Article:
This month, the Austin Film Festival will return for a 27th iteration, and like most 2020 festivals, it’ll be a virtual rather than in-person event. Executive director Barbara Morgan says that, for a while, festival organizers were hoping that change wouldn’t be necessary. “We were hopeful… when we heard about South By [cancelling] that by the time the world got to October, we would be back live,” she says. It eventually became clear that large gatherings would still be unsafe this fall, and the festival moved online.
“For the most part, the festival – as far as the films and the panels – are going to be the way they have been in the past, they’ll just be virtual,” Morgan says, adding that in addition to all the virtual events, there will also be a couple of actual in-person screenings at the Paramount. “We’ve always been in the Paramount Theatre, since the day we started,” she says. “So we are going to do a couple of events in the Paramount Theatre. We just felt like we’ve got to have that treasure as part of our programming.”
The virtual festival will feature around 100 films and 40 panels, giving participants something pretty close to the actual festival experience. One thing that’s hard to replicate for an at-home audience, though, is the in-person networking that has always been a big part of AFF.
“You know, it’s a weird animal for us, because we’re definitely an event that’s very much about the networking aspects of it,” Morgan says. “The biggest thing I know I’m going to miss most is the live aspect of it – seeing people in line at a theater and talking to them, [without] even knowing them.”
Anne Rapp, who’s a longtime writer and now a first-time director (her documentary Horton Foote: The Road to Home will be premiering at this year’s festival), also says she’ll miss that one-on-one interaction. “I’ve never been to any kind of film festival – or even film event – where there weren’t kind of ropes between the fancy people and the everyday people,” she says. “They call it the velvet rope, I guess. And those were gone [at the Austin Film Festival].”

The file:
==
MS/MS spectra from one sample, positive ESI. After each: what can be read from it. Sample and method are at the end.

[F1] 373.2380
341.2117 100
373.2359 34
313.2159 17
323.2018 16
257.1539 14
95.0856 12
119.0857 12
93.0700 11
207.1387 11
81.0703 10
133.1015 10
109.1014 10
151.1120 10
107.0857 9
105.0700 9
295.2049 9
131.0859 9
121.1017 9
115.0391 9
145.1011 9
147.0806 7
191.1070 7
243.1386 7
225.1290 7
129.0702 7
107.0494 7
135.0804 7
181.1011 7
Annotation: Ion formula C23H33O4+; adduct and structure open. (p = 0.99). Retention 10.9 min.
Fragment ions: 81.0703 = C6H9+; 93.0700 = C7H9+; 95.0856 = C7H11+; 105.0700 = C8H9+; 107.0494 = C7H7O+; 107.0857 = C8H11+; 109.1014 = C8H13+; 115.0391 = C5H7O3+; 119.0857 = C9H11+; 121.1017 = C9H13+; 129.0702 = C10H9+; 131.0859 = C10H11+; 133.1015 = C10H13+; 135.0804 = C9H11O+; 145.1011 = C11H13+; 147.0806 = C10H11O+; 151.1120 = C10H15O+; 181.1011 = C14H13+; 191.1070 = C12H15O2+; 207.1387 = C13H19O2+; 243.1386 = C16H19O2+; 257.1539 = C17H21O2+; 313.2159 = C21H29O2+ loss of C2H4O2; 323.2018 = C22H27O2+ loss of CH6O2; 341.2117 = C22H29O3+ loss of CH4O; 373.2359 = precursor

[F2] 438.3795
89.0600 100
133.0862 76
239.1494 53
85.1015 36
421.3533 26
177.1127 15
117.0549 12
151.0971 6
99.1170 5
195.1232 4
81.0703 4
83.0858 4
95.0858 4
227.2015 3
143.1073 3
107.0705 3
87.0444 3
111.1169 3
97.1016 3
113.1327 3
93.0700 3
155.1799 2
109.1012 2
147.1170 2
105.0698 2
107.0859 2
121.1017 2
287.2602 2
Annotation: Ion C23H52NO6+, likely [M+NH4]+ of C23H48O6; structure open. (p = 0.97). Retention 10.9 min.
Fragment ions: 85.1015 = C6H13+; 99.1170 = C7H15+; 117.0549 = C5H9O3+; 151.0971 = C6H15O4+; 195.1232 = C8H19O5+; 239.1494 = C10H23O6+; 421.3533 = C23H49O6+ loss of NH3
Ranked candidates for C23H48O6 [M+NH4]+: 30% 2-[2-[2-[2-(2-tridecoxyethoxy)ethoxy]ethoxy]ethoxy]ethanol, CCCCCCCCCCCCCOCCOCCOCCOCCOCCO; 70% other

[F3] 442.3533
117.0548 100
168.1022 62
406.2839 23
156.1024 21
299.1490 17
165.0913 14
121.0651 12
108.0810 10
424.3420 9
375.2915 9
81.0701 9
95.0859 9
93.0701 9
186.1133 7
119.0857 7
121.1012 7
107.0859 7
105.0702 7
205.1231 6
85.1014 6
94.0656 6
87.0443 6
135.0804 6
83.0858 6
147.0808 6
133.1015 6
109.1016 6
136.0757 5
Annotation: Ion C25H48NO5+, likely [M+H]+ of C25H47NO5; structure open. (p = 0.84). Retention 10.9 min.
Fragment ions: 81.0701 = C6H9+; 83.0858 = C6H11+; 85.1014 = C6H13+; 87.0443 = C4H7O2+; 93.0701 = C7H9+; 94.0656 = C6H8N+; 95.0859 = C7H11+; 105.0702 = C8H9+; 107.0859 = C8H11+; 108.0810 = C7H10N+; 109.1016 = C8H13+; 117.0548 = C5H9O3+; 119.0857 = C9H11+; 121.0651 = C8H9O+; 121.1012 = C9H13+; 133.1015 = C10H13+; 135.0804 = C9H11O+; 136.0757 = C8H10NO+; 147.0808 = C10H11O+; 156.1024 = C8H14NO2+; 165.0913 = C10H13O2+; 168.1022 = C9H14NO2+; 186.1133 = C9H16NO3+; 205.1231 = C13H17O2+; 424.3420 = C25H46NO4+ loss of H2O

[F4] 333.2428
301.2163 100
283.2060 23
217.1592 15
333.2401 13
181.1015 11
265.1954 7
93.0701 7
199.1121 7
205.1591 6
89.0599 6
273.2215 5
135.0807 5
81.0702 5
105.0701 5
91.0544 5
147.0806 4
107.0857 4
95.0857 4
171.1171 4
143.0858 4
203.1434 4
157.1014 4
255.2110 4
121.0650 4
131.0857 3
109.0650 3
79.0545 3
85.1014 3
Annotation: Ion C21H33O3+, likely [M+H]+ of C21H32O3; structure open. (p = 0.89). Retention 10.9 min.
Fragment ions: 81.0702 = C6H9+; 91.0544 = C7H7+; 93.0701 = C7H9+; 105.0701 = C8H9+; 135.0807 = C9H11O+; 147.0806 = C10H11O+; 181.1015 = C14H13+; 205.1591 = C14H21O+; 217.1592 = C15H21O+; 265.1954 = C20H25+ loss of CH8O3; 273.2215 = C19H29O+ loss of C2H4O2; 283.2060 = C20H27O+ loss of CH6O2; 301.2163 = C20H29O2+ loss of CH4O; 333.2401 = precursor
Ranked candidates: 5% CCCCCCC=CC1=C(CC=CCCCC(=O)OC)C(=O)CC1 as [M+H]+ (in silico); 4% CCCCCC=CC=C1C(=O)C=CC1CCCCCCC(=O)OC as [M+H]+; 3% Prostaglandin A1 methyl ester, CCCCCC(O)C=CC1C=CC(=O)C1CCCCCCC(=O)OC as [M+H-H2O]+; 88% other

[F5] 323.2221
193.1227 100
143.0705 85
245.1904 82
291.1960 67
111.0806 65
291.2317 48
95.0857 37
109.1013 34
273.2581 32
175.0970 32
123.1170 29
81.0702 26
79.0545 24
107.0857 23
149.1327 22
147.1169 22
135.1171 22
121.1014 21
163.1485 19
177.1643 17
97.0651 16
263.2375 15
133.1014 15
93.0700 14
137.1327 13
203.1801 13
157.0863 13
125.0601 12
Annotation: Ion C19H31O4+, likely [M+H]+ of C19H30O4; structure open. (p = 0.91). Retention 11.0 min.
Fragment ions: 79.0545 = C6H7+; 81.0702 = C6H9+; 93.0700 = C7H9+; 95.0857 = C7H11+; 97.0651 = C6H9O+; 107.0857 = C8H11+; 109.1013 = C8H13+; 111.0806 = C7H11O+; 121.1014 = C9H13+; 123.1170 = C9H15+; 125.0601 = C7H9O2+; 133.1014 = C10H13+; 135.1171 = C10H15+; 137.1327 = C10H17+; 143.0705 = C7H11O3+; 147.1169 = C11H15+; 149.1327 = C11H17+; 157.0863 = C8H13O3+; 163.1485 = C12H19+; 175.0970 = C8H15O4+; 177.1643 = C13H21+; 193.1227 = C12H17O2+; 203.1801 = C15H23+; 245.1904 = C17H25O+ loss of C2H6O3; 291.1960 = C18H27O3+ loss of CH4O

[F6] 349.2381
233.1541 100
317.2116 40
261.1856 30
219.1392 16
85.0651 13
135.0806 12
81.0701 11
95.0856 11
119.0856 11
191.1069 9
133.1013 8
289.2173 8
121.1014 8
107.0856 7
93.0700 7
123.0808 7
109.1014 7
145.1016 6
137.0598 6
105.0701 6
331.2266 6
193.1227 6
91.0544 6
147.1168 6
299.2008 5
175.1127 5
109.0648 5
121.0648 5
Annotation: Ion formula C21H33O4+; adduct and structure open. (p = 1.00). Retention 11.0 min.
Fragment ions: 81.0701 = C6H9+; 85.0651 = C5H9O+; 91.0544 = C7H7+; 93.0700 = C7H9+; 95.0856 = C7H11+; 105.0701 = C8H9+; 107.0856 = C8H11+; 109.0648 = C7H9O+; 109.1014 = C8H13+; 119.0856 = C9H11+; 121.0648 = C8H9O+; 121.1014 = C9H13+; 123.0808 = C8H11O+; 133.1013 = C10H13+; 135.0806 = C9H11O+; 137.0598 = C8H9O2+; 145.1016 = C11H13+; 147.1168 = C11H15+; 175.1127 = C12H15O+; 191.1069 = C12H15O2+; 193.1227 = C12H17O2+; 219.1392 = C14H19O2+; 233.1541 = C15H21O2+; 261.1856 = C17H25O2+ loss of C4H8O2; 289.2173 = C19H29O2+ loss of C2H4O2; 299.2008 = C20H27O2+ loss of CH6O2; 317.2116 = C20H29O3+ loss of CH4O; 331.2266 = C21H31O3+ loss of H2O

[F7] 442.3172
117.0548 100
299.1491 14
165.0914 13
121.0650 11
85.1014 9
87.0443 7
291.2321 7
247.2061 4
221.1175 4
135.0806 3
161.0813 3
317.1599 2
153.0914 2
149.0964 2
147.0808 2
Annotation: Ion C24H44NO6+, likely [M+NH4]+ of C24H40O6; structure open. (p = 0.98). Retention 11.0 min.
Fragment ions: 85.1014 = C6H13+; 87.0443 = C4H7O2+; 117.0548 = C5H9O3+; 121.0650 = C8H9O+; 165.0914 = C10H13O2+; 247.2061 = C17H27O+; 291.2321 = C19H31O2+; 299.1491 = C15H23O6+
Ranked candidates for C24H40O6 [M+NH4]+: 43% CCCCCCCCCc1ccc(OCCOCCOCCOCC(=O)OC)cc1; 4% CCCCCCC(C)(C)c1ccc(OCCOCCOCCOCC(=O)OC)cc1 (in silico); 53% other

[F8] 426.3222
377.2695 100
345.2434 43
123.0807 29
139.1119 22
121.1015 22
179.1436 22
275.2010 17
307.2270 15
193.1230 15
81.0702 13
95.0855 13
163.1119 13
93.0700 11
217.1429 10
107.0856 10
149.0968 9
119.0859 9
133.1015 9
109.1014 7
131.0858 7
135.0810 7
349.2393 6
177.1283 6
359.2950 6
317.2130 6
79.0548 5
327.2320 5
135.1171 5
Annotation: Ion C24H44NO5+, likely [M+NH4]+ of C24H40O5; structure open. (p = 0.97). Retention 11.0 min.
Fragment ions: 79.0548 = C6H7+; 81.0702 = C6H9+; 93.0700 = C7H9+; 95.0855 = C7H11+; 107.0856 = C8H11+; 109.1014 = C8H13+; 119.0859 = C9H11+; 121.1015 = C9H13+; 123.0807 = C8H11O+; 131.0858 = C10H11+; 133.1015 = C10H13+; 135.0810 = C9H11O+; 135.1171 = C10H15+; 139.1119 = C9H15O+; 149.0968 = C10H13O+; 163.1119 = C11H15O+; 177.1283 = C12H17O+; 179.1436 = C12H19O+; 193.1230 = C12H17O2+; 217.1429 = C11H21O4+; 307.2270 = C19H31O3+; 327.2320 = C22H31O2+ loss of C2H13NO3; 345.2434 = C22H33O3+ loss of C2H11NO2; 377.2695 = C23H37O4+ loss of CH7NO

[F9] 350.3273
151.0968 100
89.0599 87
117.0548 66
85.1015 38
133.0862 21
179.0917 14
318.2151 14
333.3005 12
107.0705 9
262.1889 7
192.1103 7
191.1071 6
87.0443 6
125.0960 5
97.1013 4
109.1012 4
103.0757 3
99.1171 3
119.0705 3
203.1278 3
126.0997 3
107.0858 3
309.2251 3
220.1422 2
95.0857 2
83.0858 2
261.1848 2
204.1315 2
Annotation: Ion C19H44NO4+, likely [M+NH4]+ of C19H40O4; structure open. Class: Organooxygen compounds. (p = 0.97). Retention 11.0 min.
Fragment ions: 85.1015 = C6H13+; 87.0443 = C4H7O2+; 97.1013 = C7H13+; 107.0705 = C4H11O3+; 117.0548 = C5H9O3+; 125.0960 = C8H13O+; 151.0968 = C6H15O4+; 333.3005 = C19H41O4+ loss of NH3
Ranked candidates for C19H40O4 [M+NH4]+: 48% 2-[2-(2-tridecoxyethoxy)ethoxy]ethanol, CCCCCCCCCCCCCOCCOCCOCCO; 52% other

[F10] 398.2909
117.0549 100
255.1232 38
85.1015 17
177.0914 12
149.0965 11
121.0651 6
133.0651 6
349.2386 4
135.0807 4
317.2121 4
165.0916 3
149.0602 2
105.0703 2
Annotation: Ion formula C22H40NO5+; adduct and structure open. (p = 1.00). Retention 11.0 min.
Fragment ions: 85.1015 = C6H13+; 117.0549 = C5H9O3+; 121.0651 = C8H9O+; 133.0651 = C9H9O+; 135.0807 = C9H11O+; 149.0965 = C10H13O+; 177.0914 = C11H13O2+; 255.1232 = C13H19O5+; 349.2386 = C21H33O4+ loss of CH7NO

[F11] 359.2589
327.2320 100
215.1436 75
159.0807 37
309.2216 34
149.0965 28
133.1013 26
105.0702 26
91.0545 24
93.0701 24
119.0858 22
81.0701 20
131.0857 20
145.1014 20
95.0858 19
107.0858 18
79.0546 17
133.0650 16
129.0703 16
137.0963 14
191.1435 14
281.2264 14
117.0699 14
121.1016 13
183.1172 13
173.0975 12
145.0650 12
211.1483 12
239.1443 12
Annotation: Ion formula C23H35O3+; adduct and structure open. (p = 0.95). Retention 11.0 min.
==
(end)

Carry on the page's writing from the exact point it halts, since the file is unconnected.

For years, much of that networking and conversation happened at the Driskill bar, which Morgan calls “the aorta” of the festival. “The bar became the epicenter, you know. Everybody would go down there as soon as the panels were over,” she says. “And they’d talk and network and get to know each other and scripts were sold down there – we’ve had a lot of scripts sold in that Driskill bar.”
To try to keep that spirit alive this year, the AFF crew is creating a sort of virtual version of the Driskill bar as part of a networking portal for the online festival. “When you get in to log in to start networking with folks, you’ve got to go through the bar doors," Morgan says. "You’re going to meet the bartender. They’re going to be doing special drinks.”
“I’m really going to miss that this year,” Rapp says of the in-person portion of the festival. “But there is no other place that I would even consider premiering my film regardless. It’s a film about a writer, and the writer that I made my film about, Horton Foote, was their first Distinguished Screenwriter award [winner]… back twenty-five-ish years ago. So that’s karma, man.”
In addition to Rapp’s Horton Foote: The Road to Home, this year’s Austin Film Festival will host the premieres of Fugitive Dreams by Jason Neulander; Paper Tiger by Paul Kowalski; The Catch by Matthew Ya-Hsiung Balzer; Open Field by Kathy Kuras and many others, along with dozens of panels.